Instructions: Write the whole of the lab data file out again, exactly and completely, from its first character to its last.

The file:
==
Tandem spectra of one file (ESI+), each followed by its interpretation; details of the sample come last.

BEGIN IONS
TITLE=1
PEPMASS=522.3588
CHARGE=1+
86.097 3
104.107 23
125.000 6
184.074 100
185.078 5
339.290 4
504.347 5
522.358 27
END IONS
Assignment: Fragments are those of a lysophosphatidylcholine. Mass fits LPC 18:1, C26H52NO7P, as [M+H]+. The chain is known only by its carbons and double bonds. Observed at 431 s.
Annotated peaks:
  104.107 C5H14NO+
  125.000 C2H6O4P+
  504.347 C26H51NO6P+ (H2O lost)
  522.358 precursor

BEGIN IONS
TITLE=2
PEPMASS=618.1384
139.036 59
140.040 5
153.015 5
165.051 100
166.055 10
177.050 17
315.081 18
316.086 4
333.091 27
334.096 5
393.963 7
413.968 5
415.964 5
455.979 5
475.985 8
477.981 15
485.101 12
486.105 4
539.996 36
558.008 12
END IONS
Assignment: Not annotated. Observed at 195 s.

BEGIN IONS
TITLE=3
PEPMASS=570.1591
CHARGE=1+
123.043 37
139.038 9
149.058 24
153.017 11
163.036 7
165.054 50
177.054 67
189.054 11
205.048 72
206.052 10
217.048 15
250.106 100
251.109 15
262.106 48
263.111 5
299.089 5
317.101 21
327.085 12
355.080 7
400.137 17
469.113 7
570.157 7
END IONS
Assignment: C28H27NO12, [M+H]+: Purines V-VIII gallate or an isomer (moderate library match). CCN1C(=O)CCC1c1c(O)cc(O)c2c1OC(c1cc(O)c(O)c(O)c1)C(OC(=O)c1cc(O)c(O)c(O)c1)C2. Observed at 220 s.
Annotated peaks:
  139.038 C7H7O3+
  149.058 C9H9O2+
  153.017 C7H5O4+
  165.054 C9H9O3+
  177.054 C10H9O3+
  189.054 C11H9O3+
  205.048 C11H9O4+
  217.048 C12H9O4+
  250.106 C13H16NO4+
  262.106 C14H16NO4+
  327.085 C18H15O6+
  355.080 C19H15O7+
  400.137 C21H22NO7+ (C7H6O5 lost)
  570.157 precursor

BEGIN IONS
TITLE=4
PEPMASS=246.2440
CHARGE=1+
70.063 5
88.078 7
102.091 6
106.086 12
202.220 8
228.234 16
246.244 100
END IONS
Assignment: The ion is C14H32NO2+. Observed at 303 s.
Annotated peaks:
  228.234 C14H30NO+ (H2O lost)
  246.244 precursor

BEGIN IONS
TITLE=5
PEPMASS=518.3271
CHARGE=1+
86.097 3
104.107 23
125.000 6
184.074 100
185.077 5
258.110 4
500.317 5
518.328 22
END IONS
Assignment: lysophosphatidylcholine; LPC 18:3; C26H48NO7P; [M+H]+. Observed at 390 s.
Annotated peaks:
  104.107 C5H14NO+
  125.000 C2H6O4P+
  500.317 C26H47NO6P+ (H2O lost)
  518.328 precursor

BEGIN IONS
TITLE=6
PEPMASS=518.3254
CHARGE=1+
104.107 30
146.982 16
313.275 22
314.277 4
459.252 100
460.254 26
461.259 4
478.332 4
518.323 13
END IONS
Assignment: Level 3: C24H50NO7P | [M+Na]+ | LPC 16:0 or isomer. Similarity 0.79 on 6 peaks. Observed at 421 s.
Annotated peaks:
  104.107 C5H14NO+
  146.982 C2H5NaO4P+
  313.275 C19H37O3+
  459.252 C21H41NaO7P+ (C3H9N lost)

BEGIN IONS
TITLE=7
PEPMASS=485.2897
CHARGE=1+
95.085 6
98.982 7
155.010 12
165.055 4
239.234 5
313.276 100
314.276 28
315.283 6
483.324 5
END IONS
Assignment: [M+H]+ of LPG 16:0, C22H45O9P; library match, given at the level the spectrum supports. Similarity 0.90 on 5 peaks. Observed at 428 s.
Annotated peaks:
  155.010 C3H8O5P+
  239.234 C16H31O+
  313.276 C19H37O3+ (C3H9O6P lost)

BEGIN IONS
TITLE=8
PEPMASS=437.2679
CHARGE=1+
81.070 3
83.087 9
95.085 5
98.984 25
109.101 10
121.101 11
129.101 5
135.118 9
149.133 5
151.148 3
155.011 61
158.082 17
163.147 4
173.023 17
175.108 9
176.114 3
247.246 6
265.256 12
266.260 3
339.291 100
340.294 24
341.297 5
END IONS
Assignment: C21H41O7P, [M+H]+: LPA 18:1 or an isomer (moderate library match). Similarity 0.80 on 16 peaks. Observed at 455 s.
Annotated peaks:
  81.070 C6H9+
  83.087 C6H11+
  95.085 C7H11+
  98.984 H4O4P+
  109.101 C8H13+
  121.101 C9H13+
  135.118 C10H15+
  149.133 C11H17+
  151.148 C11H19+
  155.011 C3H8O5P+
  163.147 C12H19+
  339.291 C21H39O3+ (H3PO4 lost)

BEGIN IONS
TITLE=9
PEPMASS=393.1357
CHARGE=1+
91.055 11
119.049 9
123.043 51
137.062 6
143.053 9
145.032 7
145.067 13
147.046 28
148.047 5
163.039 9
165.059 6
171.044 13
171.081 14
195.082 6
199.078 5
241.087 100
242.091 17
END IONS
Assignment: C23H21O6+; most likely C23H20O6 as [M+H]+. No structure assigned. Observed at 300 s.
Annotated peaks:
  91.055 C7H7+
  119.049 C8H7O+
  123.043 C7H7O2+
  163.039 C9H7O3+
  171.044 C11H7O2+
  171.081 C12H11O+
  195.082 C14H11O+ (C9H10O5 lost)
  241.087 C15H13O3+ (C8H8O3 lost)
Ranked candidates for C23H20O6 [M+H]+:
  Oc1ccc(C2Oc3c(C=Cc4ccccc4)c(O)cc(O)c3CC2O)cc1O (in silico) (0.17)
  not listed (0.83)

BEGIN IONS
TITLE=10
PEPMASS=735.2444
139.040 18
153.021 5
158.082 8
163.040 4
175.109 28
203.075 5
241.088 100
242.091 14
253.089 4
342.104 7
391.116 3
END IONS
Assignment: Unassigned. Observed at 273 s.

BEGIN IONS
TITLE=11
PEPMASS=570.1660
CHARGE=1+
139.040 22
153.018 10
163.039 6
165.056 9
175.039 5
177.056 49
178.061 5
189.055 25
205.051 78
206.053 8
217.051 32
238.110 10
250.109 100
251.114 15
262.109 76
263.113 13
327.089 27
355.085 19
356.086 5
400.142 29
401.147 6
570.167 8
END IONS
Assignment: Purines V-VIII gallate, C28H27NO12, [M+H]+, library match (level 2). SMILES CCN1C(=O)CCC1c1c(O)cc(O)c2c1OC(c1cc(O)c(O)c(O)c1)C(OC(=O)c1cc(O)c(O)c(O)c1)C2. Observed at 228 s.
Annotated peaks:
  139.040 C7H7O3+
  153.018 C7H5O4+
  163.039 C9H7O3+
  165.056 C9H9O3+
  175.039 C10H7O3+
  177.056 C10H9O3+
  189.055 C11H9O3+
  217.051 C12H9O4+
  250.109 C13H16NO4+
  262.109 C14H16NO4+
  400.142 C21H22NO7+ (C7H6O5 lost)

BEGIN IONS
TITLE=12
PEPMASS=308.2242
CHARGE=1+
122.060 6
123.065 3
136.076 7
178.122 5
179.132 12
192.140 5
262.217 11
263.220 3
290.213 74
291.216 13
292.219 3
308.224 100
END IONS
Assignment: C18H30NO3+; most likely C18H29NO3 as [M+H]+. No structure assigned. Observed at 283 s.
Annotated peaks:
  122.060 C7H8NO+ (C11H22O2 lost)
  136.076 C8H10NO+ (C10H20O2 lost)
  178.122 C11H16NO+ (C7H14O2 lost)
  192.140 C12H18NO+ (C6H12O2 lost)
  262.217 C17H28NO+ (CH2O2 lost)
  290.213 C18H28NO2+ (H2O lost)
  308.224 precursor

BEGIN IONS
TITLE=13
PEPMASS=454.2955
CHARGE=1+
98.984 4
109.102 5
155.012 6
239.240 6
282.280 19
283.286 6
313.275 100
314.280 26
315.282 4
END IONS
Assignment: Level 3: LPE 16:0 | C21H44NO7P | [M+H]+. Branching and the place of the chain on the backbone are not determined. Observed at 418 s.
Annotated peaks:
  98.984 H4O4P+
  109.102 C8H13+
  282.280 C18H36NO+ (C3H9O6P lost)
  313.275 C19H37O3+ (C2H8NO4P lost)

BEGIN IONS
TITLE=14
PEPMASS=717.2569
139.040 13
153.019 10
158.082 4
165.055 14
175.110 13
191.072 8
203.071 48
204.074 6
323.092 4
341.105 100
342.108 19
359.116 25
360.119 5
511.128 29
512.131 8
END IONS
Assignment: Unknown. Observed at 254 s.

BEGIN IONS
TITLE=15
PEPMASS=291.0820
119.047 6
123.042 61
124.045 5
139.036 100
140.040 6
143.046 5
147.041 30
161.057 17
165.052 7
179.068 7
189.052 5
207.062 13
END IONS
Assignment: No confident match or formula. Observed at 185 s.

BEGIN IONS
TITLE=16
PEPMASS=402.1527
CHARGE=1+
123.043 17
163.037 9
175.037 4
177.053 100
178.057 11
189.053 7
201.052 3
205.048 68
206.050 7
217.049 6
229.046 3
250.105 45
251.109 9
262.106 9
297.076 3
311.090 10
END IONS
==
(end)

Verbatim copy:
Tandem spectra of one file (ESI+), each followed by its interpretation; details of the sample come last.

BEGIN IONS
TITLE=1
PEPMASS=522.3588
CHARGE=1+
86.097 3
104.107 23
125.000 6
184.074 100
185.078 5
339.290 4
504.347 5
522.358 27
END IONS
Assignment: Fragments are those of a lysophosphatidylcholine. Mass fits LPC 18:1, C26H52NO7P, as [M+H]+. The chain is known only by its carbons and double bonds. Observed at 431 s.
Annotated peaks:
  104.107 C5H14NO+
  125.000 C2H6O4P+
  504.347 C26H51NO6P+ (H2O lost)
  522.358 precursor

BEGIN IONS
TITLE=2
PEPMASS=618.1384
139.036 59
140.040 5
153.015 5
165.051 100
166.055 10
177.050 17
315.081 18
316.086 4
333.091 27
334.096 5
393.963 7
413.968 5
415.964 5
455.979 5
475.985 8
477.981 15
485.101 12
486.105 4
539.996 36
558.008 12
END IONS
Assignment: Not annotated. Observed at 195 s.

BEGIN IONS
TITLE=3
PEPMASS=570.1591
CHARGE=1+
123.043 37
139.038 9
149.058 24
153.017 11
163.036 7
165.054 50
177.054 67
189.054 11
205.048 72
206.052 10
217.048 15
250.106 100
251.109 15
262.106 48
263.111 5
299.089 5
317.101 21
327.085 12
355.080 7
400.137 17
469.113 7
570.157 7
END IONS
Assignment: C28H27NO12, [M+H]+: Purines V-VIII gallate or an isomer (moderate library match). CCN1C(=O)CCC1c1c(O)cc(O)c2c1OC(c1cc(O)c(O)c(O)c1)C(OC(=O)c1cc(O)c(O)c(O)c1)C2. Observed at 220 s.
Annotated peaks:
  139.038 C7H7O3+
  149.058 C9H9O2+
  153.017 C7H5O4+
  165.054 C9H9O3+
  177.054 C10H9O3+
  189.054 C11H9O3+
  205.048 C11H9O4+
  217.048 C12H9O4+
  250.106 C13H16NO4+
  262.106 C14H16NO4+
  327.085 C18H15O6+
  355.080 C19H15O7+
  400.137 C21H22NO7+ (C7H6O5 lost)
  570.157 precursor

BEGIN IONS
TITLE=4
PEPMASS=246.2440
CHARGE=1+
70.063 5
88.078 7
102.091 6
106.086 12
202.220 8
228.234 16
246.244 100
END IONS
Assignment: The ion is C14H32NO2+. Observed at 303 s.
Annotated peaks:
  228.234 C14H30NO+ (H2O lost)
  246.244 precursor

BEGIN IONS
TITLE=5
PEPMASS=518.3271
CHARGE=1+
86.097 3
104.107 23
125.000 6
184.074 100
185.077 5
258.110 4
500.317 5
518.328 22
END IONS
Assignment: lysophosphatidylcholine; LPC 18:3; C26H48NO7P; [M+H]+. Observed at 390 s.
Annotated peaks:
  104.107 C5H14NO+
  125.000 C2H6O4P+
  500.317 C26H47NO6P+ (H2O lost)
  518.328 precursor

BEGIN IONS
TITLE=6
PEPMASS=518.3254
CHARGE=1+
104.107 30
146.982 16
313.275 22
314.277 4
459.252 100
460.254 26
461.259 4
478.332 4
518.323 13
END IONS
Assignment: Level 3: C24H50NO7P | [M+Na]+ | LPC 16:0 or isomer. Similarity 0.79 on 6 peaks. Observed at 421 s.
Annotated peaks:
  104.107 C5H14NO+
  146.982 C2H5NaO4P+
  313.275 C19H37O3+
  459.252 C21H41NaO7P+ (C3H9N lost)

BEGIN IONS
TITLE=7
PEPMASS=485.2897
CHARGE=1+
95.085 6
98.982 7
155.010 12
165.055 4
239.234 5
313.276 100
314.276 28
315.283 6
483.324 5
END IONS
Assignment: [M+H]+ of LPG 16:0, C22H45O9P; library match, given at the level the spectrum supports. Similarity 0.90 on 5 peaks. Observed at 428 s.
Annotated peaks:
  155.010 C3H8O5P+
  239.234 C16H31O+
  313.276 C19H37O3+ (C3H9O6P lost)

BEGIN IONS
TITLE=8
PEPMASS=437.2679
CHARGE=1+
81.070 3
83.087 9
95.085 5
98.984 25
109.101 10
121.101 11
129.101 5
135.118 9
149.133 5
151.148 3
155.011 61
158.082 17
163.147 4
173.023 17
175.108 9
176.114 3
247.246 6
265.256 12
266.260 3
339.291 100
340.294 24
341.297 5
END IONS
Assignment: C21H41O7P, [M+H]+: LPA 18:1 or an isomer (moderate library match). Similarity 0.80 on 16 peaks. Observed at 455 s.
Annotated peaks:
  81.070 C6H9+
  83.087 C6H11+
  95.085 C7H11+
  98.984 H4O4P+
  109.101 C8H13+
  121.101 C9H13+
  135.118 C10H15+
  149.133 C11H17+
  151.148 C11H19+
  155.011 C3H8O5P+
  163.147 C12H19+
  339.291 C21H39O3+ (H3PO4 lost)

BEGIN IONS
TITLE=9
PEPMASS=393.1357
CHARGE=1+
91.055 11
119.049 9
123.043 51
137.062 6
143.053 9
145.032 7
145.067 13
147.046 28
148.047 5
163.039 9
165.059 6
171.044 13
171.081 14
195.082 6
199.078 5
241.087 100
242.091 17
END IONS
Assignment: C23H21O6+; most likely C23H20O6 as [M+H]+. No structure assigned. Observed at 300 s.
Annotated peaks:
  91.055 C7H7+
  119.049 C8H7O+
  123.043 C7H7O2+
  163.039 C9H7O3+
  171.044 C11H7O2+
  171.081 C12H11O+
  195.082 C14H11O+ (C9H10O5 lost)
  241.087 C15H13O3+ (C8H8O3 lost)
Ranked candidates for C23H20O6 [M+H]+:
  Oc1ccc(C2Oc3c(C=Cc4ccccc4)c(O)cc(O)c3CC2O)cc1O (in silico) (0.17)
  not listed (0.83)

BEGIN IONS
TITLE=10
PEPMASS=735.2444
139.040 18
153.021 5
158.082 8
163.040 4
175.109 28
203.075 5
241.088 100
242.091 14
253.089 4
342.104 7
391.116 3
END IONS
Assignment: Unassigned. Observed at 273 s.

BEGIN IONS
TITLE=11
PEPMASS=570.1660
CHARGE=1+
139.040 22
153.018 10
163.039 6
165.056 9
175.039 5
177.056 49
178.061 5
189.055 25
205.051 78
206.053 8
217.051 32
238.110 10
250.109 100
251.114 15
262.109 76
263.113 13
327.089 27
355.085 19
356.086 5
400.142 29
401.147 6
570.167 8
END IONS
Assignment: Purines V-VIII gallate, C28H27NO12, [M+H]+, library match (level 2). SMILES CCN1C(=O)CCC1c1c(O)cc(O)c2c1OC(c1cc(O)c(O)c(O)c1)C(OC(=O)c1cc(O)c(O)c(O)c1)C2. Observed at 228 s.
Annotated peaks:
  139.040 C7H7O3+
  153.018 C7H5O4+
  163.039 C9H7O3+
  165.056 C9H9O3+
  175.039 C10H7O3+
  177.056 C10H9O3+
  189.055 C11H9O3+
  217.051 C12H9O4+
  250.109 C13H16NO4+
  262.109 C14H16NO4+
  400.142 C21H22NO7+ (C7H6O5 lost)

BEGIN IONS
TITLE=12
PEPMASS=308.2242
CHARGE=1+
122.060 6
123.065 3
136.076 7
178.122 5
179.132 12
192.140 5
262.217 11
263.220 3
290.213 74
291.216 13
292.219 3
308.224 100
END IONS
Assignment: C18H30NO3+; most likely C18H29NO3 as [M+H]+. No structure assigned. Observed at 283 s.
Annotated peaks:
  122.060 C7H8NO+ (C11H22O2 lost)
  136.076 C8H10NO+ (C10H20O2 lost)
  178.122 C11H16NO+ (C7H14O2 lost)
  192.140 C12H18NO+ (C6H12O2 lost)
  262.217 C17H28NO+ (CH2O2 lost)
  290.213 C18H28NO2+ (H2O lost)
  308.224 precursor

BEGIN IONS
TITLE=13
PEPMASS=454.2955
CHARGE=1+
98.984 4
109.102 5
155.012 6
239.240 6
282.280 19
283.286 6
313.275 100
314.280 26
315.282 4
END IONS
Assignment: Level 3: LPE 16:0 | C21H44NO7P | [M+H]+. Branching and the place of the chain on the backbone are not determined. Observed at 418 s.
Annotated peaks:
  98.984 H4O4P+
  109.102 C8H13+
  282.280 C18H36NO+ (C3H9O6P lost)
  313.275 C19H37O3+ (C2H8NO4P lost)

BEGIN IONS
TITLE=14
PEPMASS=717.2569
139.040 13
153.019 10
158.082 4
165.055 14
175.110 13
191.072 8
203.071 48
204.074 6
323.092 4
341.105 100
342.108 19
359.116 25
360.119 5
511.128 29
512.131 8
END IONS
Assignment: Unknown. Observed at 254 s.

BEGIN IONS
TITLE=15
PEPMASS=291.0820
119.047 6
123.042 61
124.045 5
139.036 100
140.040 6
143.046 5
147.041 30
161.057 17
165.052 7
179.068 7
189.052 5
207.062 13
END IONS
Assignment: No confident match or formula. Observed at 185 s.

BEGIN IONS
TITLE=16
PEPMASS=402.1527
CHARGE=1+
123.043 17
163.037 9
175.037 4
177.053 100
178.057 11
189.053 7
201.052 3
205.048 68
206.050 7
217.049 6
229.046 3
250.105 45
251.109 9
262.106 9
297.076 3
311.090 10
END IONS